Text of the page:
Patenting of Isolated DNA Material

by Catherine Haug

According to a news report from the New York Times (“U.S. Says Genes Should Not be Eligible for Patents,” by Andrew Pollack, Oct 29, 2010):

“Reversing a longstanding policy, the federal government said on Friday that human and other genes should not be eligible for patents because they are part of nature. The new position could have a huge impact on medicine and on the biotechnology industry.

The new position was declared in a friend-of-the-court brief filed by the Department of Justice late Friday in a case involving two human genes linked to breast and ovarian cancer.” (1,2)

This ruling directly affects current and future “development of diagnostic tests, drugs and the emerging field of personalized medicine, in which drugs are tailored for individual patients based on their genes.”(1)

So I wonder, what does this mean for Genetically Engineered (GMO) crops, and foods?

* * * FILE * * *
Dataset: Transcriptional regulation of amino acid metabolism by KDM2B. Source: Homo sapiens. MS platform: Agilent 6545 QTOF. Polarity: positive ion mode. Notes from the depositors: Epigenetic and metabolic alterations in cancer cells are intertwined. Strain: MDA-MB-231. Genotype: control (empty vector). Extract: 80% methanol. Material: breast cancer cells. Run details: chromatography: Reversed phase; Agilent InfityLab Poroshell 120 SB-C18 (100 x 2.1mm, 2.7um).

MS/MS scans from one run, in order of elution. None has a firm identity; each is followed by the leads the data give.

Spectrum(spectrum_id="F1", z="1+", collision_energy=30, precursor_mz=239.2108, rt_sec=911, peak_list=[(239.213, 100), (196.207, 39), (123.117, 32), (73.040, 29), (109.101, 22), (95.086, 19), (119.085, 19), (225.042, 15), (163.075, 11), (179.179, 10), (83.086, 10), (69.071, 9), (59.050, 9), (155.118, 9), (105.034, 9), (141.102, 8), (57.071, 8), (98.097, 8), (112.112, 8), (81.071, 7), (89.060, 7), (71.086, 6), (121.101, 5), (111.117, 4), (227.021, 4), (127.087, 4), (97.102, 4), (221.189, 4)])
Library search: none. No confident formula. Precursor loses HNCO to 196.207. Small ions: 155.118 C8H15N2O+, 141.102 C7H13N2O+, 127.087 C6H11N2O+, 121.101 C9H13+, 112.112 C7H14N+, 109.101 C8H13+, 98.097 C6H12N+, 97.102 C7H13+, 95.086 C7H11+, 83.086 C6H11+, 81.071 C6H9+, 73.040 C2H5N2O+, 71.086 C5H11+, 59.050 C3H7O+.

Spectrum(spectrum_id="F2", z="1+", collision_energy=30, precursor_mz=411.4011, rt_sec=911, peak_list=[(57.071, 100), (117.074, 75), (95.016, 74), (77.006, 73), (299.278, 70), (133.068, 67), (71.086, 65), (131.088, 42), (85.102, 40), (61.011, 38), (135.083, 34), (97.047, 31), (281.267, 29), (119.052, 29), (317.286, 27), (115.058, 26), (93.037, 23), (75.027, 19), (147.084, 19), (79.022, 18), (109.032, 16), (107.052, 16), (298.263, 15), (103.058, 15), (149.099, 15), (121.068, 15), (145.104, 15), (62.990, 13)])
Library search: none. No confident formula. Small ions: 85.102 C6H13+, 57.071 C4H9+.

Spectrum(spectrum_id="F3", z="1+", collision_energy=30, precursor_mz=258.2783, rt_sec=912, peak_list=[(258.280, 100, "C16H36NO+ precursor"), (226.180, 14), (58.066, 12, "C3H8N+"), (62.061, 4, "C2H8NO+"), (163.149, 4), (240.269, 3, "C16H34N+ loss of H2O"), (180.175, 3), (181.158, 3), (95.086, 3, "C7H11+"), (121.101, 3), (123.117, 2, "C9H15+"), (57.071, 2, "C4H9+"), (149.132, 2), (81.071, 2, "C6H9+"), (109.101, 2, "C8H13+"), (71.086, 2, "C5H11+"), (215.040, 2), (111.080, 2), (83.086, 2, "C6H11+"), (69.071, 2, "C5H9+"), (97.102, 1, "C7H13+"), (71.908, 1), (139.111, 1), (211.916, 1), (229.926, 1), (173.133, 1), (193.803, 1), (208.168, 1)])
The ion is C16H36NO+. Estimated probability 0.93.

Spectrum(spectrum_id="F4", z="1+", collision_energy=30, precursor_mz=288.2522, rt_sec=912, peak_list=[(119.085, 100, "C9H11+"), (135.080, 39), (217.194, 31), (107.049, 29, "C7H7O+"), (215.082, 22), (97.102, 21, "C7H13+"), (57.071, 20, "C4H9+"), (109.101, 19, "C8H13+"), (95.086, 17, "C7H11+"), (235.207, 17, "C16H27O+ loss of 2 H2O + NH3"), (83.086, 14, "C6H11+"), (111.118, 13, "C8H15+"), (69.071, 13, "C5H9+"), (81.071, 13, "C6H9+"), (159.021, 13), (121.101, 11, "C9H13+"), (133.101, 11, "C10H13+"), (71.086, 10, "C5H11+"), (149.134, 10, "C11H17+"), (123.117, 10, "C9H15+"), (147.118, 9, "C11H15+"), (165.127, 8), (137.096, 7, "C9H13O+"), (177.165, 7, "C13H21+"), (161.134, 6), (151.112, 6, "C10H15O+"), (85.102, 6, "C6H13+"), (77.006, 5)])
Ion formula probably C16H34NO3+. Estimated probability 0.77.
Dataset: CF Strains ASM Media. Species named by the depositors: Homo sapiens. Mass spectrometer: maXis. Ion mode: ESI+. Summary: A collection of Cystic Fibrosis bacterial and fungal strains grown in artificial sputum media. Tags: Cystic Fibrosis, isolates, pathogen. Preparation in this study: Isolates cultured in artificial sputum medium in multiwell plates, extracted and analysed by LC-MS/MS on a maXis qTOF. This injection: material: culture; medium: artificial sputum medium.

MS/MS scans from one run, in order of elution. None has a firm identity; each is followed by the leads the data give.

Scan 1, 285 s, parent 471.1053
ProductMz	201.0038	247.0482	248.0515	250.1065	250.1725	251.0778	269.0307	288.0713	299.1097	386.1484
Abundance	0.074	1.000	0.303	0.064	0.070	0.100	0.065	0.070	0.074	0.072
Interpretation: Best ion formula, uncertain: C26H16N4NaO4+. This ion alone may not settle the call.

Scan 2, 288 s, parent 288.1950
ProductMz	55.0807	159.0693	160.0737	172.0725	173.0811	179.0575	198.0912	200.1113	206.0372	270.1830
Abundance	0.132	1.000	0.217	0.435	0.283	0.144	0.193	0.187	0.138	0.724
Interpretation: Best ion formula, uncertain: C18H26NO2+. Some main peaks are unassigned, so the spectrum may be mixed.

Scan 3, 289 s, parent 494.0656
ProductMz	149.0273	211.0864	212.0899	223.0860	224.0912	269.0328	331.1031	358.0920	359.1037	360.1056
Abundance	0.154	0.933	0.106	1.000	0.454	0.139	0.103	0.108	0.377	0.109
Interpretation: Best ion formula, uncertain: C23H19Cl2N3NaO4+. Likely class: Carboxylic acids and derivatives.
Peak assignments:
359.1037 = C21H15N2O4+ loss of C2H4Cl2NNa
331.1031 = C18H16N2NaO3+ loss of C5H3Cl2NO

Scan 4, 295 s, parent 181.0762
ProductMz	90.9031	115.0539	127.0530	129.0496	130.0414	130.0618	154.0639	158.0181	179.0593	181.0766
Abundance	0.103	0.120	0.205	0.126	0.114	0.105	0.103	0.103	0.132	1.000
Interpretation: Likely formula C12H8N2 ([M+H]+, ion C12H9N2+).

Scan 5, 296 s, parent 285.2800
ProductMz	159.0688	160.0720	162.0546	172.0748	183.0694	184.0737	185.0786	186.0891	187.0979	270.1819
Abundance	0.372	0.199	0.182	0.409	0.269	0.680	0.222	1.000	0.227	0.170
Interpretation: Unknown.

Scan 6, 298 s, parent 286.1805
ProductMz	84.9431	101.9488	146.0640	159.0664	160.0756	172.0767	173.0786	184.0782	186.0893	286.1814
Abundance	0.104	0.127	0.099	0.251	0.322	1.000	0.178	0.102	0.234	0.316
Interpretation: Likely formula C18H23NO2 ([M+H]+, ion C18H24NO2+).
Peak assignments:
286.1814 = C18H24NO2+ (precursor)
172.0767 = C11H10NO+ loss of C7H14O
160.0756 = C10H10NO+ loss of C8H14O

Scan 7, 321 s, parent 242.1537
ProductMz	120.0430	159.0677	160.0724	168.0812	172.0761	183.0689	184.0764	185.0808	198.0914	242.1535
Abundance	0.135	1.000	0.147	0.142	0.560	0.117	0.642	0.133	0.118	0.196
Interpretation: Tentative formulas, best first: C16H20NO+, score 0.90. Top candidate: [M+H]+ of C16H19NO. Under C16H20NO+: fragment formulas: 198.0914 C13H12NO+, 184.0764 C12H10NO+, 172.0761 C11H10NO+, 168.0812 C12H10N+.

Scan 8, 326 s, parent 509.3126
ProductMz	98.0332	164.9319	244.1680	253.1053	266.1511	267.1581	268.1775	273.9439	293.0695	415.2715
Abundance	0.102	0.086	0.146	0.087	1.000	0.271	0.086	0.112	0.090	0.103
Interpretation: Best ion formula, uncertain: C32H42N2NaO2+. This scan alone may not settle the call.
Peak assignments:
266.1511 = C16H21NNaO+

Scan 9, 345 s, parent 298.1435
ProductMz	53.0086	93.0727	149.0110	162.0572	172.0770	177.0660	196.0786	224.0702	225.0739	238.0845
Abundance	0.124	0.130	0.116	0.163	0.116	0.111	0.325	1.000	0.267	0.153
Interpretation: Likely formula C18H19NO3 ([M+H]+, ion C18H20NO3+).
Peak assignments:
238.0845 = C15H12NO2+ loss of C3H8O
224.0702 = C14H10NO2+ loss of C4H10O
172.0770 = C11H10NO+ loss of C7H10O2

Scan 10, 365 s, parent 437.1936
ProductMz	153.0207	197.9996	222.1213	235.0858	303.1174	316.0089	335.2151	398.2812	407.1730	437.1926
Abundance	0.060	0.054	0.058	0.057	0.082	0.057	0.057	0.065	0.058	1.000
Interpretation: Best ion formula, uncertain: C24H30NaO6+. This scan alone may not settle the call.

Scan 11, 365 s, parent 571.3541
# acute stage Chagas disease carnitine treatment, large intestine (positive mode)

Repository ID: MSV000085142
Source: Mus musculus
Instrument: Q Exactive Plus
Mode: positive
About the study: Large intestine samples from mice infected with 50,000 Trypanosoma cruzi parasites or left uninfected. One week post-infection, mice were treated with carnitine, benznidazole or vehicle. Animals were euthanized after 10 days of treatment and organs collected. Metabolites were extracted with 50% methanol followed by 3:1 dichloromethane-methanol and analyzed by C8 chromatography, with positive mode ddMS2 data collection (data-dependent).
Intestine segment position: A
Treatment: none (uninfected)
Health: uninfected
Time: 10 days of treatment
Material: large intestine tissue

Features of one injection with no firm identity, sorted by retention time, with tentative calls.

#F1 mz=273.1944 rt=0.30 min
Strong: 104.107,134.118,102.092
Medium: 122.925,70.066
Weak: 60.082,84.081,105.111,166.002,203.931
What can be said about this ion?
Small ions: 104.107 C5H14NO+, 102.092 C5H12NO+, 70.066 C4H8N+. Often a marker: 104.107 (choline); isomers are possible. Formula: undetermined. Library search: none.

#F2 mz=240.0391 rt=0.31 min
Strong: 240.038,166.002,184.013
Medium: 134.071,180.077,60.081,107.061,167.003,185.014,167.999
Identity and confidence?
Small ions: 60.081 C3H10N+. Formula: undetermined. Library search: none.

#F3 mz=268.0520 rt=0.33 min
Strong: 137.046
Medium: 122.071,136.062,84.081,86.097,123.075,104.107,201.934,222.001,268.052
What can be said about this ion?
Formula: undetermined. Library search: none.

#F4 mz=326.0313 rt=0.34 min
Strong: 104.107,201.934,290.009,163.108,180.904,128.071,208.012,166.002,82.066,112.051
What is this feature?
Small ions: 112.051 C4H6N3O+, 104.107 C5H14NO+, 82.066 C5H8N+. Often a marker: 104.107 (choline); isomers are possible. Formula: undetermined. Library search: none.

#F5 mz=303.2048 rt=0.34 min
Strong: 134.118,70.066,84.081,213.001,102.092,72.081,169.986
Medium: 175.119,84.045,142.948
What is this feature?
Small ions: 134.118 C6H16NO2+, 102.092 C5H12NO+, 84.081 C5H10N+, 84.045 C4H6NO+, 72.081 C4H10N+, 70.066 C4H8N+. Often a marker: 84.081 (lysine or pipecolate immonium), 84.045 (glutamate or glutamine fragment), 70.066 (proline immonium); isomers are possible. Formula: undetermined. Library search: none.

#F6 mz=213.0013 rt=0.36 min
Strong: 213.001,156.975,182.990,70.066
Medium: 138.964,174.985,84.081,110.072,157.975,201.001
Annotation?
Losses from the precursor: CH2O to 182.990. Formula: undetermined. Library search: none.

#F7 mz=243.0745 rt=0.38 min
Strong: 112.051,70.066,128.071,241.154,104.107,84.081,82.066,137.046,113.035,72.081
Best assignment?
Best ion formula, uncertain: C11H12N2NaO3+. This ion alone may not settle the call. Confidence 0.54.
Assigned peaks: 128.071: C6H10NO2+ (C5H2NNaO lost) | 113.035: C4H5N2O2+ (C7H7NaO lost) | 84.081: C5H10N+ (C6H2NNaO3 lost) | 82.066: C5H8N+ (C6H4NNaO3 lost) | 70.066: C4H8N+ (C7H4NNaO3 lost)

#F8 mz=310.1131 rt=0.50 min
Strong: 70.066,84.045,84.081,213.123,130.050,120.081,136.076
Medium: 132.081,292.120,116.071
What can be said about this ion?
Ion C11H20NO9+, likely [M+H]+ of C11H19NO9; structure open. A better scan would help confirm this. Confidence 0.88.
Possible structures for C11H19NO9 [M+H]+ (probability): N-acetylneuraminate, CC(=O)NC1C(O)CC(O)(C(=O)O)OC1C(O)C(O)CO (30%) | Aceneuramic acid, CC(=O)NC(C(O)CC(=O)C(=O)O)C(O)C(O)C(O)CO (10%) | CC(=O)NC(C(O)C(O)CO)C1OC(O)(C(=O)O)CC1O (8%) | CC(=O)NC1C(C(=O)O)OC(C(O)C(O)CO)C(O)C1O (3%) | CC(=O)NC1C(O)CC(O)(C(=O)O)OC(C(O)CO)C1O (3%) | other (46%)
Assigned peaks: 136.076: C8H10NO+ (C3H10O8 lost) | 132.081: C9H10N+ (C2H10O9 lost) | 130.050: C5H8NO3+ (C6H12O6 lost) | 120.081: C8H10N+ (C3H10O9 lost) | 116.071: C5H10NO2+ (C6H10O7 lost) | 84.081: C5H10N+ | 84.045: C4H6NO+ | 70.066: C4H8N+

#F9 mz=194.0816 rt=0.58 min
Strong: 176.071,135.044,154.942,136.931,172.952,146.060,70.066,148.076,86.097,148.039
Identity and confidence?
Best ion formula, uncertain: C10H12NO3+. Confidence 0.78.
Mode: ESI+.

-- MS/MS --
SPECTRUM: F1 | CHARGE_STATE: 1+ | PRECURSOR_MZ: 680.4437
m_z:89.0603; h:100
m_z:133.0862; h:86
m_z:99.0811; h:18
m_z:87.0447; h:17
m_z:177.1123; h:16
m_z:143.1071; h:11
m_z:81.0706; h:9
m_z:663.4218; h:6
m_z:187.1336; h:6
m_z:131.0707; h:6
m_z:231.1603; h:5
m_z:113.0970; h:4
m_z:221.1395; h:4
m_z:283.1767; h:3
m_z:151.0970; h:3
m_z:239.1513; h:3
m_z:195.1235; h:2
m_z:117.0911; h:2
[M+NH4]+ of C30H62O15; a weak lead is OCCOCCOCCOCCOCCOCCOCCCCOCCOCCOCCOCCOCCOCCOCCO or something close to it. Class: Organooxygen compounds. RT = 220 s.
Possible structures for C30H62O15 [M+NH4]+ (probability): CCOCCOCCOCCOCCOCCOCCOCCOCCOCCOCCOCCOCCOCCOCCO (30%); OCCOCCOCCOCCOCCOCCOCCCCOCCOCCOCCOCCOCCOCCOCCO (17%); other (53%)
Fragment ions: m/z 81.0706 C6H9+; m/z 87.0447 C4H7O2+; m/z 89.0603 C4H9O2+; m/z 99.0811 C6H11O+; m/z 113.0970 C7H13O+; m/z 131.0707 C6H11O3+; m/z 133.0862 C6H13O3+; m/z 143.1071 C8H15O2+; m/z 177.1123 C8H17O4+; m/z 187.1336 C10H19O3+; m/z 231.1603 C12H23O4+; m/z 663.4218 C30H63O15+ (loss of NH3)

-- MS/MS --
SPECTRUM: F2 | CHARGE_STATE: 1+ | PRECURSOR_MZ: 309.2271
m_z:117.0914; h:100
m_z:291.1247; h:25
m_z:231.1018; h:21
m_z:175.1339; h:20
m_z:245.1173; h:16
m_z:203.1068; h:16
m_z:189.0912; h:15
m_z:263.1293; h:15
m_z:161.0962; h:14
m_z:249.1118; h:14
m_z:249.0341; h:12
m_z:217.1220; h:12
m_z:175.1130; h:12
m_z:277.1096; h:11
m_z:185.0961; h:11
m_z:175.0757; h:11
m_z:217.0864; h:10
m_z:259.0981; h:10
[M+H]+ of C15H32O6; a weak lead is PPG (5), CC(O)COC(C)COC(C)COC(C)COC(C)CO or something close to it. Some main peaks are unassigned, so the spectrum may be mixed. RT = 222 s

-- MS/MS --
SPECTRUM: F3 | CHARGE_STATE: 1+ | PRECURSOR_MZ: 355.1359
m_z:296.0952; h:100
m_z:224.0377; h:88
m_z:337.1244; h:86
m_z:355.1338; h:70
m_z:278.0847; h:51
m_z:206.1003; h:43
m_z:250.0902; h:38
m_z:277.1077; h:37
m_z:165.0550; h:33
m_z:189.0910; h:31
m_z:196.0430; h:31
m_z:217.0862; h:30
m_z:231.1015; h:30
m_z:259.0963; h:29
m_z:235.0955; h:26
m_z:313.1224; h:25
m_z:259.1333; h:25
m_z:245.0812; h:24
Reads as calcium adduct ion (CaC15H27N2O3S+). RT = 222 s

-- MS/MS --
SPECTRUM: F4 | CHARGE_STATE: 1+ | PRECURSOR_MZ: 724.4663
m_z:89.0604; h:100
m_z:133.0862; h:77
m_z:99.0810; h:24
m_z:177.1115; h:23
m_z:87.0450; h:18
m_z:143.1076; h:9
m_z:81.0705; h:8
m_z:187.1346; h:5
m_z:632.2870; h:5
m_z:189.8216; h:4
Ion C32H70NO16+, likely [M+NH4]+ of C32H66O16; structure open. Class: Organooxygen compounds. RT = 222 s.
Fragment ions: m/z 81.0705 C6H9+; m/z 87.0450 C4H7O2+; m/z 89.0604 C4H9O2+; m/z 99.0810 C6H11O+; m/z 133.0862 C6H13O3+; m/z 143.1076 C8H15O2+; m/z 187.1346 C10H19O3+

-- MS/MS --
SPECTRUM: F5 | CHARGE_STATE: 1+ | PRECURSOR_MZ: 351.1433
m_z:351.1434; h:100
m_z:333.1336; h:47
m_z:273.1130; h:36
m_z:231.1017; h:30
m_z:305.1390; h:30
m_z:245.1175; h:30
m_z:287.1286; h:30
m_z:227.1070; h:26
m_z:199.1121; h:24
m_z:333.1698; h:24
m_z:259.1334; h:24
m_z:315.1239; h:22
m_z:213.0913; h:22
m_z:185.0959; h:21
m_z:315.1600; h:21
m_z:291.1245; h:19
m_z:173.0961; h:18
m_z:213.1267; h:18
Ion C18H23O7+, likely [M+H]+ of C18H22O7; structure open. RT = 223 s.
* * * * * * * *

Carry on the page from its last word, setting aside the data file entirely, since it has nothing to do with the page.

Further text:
According to the NY Times article, the position concerns un-altered (natural) genes, because “the mere isolation of a gene, without further alteration or manipulation, does not change its nature.” (1)

As such, then, the ruling would not necessarily apply to altered (genetically engineered or GE) genes. In fact, the government suggested:

“Such a change would have limited impact on the biotechnology industry because man-made manipulations of DNA, like methods to create genetically modified crops or gene therapies, could still be patented.”(1)

However, I think this new ruling opens the door to future changes in GE policy.

We still have a long way to go, and we can be sure that big Ag and big Pharma will be watching this closely and fighting back, for their very livelihood is at stake.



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